A huge thanks to Ford SA and Neil Woolridge Motorsport for yet another awesome event, there is no better way to watch an offroad event. To the behind the scenes crew making sure all the journos and influencers are treated like royalty, you get the biggest thanks for working so hard on such a hot day. It's events like these that keep the interest and passion for shooting motorsport alive.
In the world of double cab bakkies, there is none (in SA) bigger than Ford’s Ranger Raptor. It’s a monstrous thing with dimensions that exclude it from any normal-sized garage. Ok, sure, the competition doesn’t quite fit either, but if you were to own a competitor bakkie that only just squeezes into your garage, upgrading to a Ranger Raptor would see you needing home renovations to accommodate. In the double cabs I’ve reviewed before, I’ve always mentioned that I’m only ever a fan of these when driving them. Puttering around in my car I bitch and moan about double cab drivers on the highways because the majority (how’s that for a generalisation?) of them drive like twats, but when I’m behind the wheel of one I automatically subscribe to the “when in Rome” way of thinking - that's King Twat to you!. So I either have a problem with big bakkies, or I’m the problem in a big bakkie. You see, you can’t help it, when you’re in such a big beast of a thing it feels fantastic and your manners are quickly forgotten. “What? You dare to try take a that gap in front on me? In that pathetic attempt at transportation? Stay in your lane, inferior being” is pretty much where my thought process goes, and generalising again, it’s probably like that for all big bakkie drivers.
I’ve mentioned that it’s the biggest double cab out there, but I think it’s also the best looking. I’m not picking on the others, they all really do look good for the most part, just not this good. The Ranger Raptor is a top-of-the-line Wildtrak under the skin, but with select changes and all the right curves in all the right places, it’s immediately distinguishable from the Wildtrak. Head on, the first thing that should draw your eyes in is the massive FORD in the centre of the grille. We’ve seen similar aftermarket grilles fitted to other Rangers before, but this OEM piece is just better. I think the fact that it’s flanked by widened fenders helps too, it’s an evil-looking thing, it makes sense why small hatchbacks and single cab bakkies scramble out of the way. In total the Raptor is a good 168mm wider at 2028mm with the wheel track 150mm wider, it's 44mm longer and 22mm higher. The front bumper is different with a spaced fitment that adds to the perception of a bigger overall size, and having it in black instead of being body-coloured just works, no matter the body colour. The bash plate is again a different colour, this time silver, making for a three-way contrast which makes for proper bakkie eye candy. Round back the taillights have a unique design and the badging is a few font sizes bigger. Just below the integrated rear bumper you’ll notice there’s now dual tow hooks, which just looks badass.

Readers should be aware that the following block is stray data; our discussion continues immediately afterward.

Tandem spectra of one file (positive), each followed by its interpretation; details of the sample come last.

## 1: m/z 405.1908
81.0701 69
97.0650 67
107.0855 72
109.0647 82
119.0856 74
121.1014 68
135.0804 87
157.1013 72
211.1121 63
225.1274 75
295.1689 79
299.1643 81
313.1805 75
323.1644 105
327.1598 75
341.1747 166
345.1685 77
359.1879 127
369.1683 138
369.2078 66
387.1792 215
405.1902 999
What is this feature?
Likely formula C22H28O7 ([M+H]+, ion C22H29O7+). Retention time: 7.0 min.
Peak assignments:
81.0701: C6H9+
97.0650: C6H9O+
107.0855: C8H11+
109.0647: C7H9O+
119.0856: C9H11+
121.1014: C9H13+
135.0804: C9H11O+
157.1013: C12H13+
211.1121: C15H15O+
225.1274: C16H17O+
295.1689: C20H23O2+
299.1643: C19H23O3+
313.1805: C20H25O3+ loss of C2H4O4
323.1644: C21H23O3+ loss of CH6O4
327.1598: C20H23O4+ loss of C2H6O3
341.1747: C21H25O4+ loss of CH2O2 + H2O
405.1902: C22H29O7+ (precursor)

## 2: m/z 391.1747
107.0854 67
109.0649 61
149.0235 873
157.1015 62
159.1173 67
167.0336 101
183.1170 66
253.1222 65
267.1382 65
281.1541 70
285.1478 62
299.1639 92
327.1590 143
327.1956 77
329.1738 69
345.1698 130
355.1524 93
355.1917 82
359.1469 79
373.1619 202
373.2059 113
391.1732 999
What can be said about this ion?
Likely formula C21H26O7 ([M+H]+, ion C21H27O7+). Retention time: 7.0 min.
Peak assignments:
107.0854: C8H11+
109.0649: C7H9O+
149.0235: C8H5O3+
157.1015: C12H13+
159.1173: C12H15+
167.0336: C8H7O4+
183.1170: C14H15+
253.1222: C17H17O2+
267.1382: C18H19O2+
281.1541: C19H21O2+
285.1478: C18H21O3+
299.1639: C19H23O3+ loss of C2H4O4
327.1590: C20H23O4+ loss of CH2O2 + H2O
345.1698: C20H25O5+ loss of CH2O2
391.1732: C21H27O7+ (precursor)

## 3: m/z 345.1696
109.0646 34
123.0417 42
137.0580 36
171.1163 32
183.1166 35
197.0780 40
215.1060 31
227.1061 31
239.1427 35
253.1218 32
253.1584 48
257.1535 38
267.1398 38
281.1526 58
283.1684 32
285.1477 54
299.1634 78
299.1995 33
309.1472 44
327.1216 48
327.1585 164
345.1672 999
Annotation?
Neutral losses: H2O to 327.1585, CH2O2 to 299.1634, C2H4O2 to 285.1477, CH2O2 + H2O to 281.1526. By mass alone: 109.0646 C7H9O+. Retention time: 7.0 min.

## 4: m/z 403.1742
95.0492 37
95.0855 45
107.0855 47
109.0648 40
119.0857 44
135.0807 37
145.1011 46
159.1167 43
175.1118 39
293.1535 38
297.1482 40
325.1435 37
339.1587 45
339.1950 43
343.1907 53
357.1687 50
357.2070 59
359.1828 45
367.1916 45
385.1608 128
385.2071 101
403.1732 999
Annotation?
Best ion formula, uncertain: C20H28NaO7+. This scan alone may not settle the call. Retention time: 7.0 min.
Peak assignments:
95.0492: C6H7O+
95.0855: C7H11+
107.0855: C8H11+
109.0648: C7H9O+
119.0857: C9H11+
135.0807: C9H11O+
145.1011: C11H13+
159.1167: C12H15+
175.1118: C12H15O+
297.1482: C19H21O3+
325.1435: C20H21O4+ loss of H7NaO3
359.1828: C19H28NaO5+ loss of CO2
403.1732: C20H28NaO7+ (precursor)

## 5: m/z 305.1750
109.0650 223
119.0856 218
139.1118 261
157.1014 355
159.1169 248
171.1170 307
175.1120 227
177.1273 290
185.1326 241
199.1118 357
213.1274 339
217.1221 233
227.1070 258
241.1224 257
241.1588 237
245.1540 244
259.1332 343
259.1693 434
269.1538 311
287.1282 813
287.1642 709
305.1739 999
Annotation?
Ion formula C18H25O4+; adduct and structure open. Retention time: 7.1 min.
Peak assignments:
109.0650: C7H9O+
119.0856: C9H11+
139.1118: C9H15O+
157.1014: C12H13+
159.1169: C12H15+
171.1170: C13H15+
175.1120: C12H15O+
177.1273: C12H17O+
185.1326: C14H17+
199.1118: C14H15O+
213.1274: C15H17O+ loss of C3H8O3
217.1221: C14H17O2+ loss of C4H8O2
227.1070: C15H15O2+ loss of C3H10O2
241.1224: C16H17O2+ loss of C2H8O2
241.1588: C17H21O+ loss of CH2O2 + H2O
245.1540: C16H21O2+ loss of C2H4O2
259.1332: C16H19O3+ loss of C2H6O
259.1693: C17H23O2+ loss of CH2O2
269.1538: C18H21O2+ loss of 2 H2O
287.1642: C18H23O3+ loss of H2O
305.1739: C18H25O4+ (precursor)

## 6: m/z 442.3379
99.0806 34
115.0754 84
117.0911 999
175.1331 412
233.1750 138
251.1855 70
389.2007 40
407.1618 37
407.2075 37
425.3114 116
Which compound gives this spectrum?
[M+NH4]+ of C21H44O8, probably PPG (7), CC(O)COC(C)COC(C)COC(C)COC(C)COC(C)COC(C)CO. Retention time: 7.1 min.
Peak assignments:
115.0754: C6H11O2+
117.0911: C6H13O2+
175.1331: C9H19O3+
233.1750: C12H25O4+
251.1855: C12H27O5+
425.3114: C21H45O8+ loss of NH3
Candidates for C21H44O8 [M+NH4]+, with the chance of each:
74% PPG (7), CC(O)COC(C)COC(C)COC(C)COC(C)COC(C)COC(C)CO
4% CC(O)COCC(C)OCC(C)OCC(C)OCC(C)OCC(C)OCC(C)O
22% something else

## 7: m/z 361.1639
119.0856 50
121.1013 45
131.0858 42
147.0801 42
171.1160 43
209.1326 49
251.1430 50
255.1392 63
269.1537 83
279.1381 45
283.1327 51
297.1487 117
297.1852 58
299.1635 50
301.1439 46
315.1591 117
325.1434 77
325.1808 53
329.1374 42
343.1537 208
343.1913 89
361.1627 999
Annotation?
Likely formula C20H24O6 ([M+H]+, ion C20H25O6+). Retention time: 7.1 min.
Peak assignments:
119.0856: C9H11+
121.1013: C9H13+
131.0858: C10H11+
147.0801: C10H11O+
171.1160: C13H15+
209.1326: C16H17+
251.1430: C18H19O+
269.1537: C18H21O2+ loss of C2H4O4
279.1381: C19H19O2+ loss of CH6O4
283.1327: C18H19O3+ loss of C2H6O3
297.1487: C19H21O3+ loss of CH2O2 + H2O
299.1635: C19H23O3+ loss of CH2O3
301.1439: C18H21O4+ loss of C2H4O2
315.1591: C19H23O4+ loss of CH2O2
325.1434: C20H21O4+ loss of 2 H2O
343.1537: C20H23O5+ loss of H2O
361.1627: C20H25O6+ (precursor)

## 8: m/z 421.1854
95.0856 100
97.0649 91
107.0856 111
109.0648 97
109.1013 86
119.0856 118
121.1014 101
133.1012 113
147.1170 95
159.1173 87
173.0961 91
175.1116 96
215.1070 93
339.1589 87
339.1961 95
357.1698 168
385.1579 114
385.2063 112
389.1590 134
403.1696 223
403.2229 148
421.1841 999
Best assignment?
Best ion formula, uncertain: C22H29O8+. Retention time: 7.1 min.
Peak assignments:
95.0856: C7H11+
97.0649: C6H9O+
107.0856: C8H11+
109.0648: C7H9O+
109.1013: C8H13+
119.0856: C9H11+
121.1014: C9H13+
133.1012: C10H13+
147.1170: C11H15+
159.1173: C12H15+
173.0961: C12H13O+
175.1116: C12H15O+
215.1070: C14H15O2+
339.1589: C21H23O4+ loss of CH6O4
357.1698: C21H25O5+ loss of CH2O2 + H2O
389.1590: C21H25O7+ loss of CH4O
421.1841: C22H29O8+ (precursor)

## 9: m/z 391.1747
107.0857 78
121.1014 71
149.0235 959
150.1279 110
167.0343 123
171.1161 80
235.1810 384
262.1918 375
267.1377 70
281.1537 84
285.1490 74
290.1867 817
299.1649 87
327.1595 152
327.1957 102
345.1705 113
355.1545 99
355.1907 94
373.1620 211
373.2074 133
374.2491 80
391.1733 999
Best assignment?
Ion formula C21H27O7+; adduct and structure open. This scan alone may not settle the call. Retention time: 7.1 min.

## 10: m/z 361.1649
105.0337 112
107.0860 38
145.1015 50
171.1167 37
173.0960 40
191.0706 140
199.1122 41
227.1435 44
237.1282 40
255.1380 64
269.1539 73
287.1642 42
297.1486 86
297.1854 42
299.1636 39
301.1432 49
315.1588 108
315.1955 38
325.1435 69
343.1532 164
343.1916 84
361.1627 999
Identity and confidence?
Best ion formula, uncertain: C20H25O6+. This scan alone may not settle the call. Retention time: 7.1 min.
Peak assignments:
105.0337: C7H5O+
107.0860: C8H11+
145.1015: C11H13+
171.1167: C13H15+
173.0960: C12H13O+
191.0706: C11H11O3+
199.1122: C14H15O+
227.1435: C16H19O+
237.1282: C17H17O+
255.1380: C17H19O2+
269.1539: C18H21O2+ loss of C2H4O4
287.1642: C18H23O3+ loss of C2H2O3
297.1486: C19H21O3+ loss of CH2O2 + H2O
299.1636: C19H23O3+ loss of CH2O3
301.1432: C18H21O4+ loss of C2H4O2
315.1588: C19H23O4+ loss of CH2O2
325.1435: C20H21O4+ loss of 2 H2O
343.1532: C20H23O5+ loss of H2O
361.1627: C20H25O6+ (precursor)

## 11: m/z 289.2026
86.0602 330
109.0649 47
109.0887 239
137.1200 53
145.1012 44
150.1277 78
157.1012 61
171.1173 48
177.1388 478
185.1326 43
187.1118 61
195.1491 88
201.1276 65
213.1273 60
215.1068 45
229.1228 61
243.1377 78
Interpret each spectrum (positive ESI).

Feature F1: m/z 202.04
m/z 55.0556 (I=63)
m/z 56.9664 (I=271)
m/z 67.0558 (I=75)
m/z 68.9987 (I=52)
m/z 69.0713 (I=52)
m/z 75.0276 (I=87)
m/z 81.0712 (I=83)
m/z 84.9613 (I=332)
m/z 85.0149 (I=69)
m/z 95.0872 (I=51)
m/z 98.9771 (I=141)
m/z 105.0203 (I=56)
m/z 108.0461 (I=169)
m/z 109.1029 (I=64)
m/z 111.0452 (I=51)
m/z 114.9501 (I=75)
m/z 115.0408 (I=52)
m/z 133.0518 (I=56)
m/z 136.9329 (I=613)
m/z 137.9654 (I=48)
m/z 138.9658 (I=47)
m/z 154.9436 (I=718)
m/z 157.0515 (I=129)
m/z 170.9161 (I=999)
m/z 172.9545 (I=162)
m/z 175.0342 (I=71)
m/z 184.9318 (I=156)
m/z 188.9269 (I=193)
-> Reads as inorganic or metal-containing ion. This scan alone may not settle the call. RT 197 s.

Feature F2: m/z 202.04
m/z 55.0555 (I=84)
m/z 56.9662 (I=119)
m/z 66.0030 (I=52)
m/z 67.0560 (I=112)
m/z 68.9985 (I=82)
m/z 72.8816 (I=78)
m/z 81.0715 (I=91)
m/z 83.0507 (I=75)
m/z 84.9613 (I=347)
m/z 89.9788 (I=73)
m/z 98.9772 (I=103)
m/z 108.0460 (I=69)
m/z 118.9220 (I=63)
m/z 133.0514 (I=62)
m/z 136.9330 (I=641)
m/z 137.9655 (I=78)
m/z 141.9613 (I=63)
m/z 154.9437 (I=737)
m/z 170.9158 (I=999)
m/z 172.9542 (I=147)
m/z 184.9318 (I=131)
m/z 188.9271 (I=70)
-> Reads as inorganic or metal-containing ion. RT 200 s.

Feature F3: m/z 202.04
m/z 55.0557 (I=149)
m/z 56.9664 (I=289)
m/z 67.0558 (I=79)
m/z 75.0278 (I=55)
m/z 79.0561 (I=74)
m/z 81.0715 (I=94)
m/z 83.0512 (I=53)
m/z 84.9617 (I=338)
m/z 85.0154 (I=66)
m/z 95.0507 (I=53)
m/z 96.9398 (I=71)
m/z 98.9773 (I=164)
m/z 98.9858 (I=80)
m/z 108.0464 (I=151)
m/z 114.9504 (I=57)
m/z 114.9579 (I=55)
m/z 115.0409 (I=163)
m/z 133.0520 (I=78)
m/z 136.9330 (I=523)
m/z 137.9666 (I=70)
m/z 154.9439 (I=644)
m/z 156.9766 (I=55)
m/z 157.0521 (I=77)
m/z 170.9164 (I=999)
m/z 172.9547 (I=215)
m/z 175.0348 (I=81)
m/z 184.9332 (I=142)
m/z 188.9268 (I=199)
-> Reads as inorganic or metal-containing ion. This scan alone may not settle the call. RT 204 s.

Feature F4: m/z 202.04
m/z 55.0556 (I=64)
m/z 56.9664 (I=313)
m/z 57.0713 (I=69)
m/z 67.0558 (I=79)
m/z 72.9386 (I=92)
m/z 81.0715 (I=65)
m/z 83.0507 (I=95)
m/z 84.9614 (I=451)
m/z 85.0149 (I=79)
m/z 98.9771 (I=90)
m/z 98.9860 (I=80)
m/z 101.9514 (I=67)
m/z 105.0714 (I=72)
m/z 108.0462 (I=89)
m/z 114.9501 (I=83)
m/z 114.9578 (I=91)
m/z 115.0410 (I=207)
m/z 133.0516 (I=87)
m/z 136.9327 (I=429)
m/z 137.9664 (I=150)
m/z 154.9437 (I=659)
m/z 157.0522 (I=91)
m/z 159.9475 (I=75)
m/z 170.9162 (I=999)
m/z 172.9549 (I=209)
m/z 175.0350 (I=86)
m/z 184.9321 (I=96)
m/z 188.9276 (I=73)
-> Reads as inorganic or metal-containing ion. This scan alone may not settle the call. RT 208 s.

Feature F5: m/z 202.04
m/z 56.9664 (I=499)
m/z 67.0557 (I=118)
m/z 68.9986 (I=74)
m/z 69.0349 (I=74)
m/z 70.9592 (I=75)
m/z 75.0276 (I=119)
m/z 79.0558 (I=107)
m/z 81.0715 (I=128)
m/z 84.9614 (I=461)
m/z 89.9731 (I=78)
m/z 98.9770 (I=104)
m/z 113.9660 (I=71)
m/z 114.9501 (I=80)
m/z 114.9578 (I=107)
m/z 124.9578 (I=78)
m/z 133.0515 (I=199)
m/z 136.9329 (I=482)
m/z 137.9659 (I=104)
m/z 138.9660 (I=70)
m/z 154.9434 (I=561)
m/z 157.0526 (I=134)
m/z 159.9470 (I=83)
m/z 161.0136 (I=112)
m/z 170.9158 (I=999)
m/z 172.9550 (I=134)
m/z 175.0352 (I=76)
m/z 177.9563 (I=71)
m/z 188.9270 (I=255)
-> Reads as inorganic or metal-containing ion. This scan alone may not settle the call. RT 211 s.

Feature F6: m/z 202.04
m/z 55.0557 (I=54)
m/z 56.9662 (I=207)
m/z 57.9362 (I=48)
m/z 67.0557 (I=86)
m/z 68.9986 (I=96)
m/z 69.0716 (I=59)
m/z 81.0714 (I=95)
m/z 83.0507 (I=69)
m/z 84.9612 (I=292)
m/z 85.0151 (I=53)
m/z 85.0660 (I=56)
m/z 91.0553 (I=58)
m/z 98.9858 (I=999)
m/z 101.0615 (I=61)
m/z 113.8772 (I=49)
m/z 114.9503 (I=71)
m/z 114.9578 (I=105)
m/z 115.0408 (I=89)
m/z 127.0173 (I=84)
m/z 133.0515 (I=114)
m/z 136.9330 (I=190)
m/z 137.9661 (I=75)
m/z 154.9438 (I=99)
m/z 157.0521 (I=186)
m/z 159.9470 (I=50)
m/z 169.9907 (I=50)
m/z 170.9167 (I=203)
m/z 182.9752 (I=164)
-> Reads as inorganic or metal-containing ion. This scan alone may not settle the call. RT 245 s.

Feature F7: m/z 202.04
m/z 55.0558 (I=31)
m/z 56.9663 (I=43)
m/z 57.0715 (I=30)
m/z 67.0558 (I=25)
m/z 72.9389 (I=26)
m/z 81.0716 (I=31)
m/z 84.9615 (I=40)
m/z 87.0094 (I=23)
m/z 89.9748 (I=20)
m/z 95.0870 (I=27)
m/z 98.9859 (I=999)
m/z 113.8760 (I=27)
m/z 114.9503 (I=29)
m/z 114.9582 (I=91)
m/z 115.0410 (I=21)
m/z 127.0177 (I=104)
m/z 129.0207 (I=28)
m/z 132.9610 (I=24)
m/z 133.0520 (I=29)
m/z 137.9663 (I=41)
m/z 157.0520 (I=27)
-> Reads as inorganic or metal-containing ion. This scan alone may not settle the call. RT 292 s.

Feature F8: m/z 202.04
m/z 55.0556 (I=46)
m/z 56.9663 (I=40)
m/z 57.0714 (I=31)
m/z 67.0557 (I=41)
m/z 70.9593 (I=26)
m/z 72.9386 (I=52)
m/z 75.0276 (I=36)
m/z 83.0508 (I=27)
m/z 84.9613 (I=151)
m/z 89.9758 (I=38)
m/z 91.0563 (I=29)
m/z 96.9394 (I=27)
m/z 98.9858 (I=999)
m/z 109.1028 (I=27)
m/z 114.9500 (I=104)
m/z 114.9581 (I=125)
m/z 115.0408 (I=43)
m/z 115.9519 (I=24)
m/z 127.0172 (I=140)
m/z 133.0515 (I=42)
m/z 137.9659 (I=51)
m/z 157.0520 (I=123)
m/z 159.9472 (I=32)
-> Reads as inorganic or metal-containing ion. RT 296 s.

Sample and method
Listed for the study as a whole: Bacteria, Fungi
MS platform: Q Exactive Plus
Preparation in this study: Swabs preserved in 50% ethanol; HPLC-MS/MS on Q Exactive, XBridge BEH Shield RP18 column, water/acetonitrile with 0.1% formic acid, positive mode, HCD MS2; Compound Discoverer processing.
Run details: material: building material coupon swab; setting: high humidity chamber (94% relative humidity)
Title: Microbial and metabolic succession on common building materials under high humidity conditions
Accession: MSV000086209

The side profile is just brilliant, and the signature Raptor stickers work well. In fact I spotted a Performance Blue Raptor minus stickers the other day and it just looks wrong. Subjective of course, but also, I’m right and you should just accept it. There’s 17-inch wheels that are finished in a satin black, again this works perfectly no matter the shade of exterior paint. They’re wrapped in some chunky 33-inch BF Goodrich all-terrain rubber, adding to that bad-ass look. There’s a sizeable fender gap, which is thanks to the Raptor’s party trick – Fox Racing suspension. This not only raises the body by 50mm, it affords the thing some mind-blowing off-road capability with 283mm of ground clearance. Not in the sense of traversing obstacles, although in the slower technical bits it is massively capable of course. I’m talking switching the electronic drive mode to BAJA, activating all-wheel drive and crossing flat-is off-road stretches at silly speeds. If you haven’t seen any of the testing of this thing on YouTube, you have to. It’s so much fun, and with the power on tap long sweeping 4-wheel drifts are controllable and instantly addictive. Or so I’ve been told…
The cabin is more like something you’d expect in an RS streetcar, there’s absolutely awesome leather and alcantara Recaro race seats, a leather trimmed dash, a chunky leather-bound sports steering wheel, paddle shifters and brushed aluminium accents splashed around the cabin. The instrument cluster shows all the usual info, it does have a sporty look to it too. The 8-inch touchscreen heading up the infotainment system uses Ford’s Sync 3 system, which has always been a favourite thanks to its intuitive ease of use and an abundance of functions and features. The sound system bangs, and somehow it’s quite fitting having it blare my Country Rock playlist while kicking down dirt roads in a Ranger Raptor. All that’s missing is a Stetson, unless my wife is sitting shotgun because she’s always wearing one. There’s ample space front and rear, a compliment of 6-footers will be right at home and not even touch elbows. The Recaro seats are probably the most comfortable I’ve been in, they’re a little wider than usual, likely in anticipation of some of the homegrown farmer types who are usually built on a bigger chassis than us city boys. Tell me that Tim McGraw's Truck Yeah doesn't work in a Ranger Raptor, and I'll call you a liar.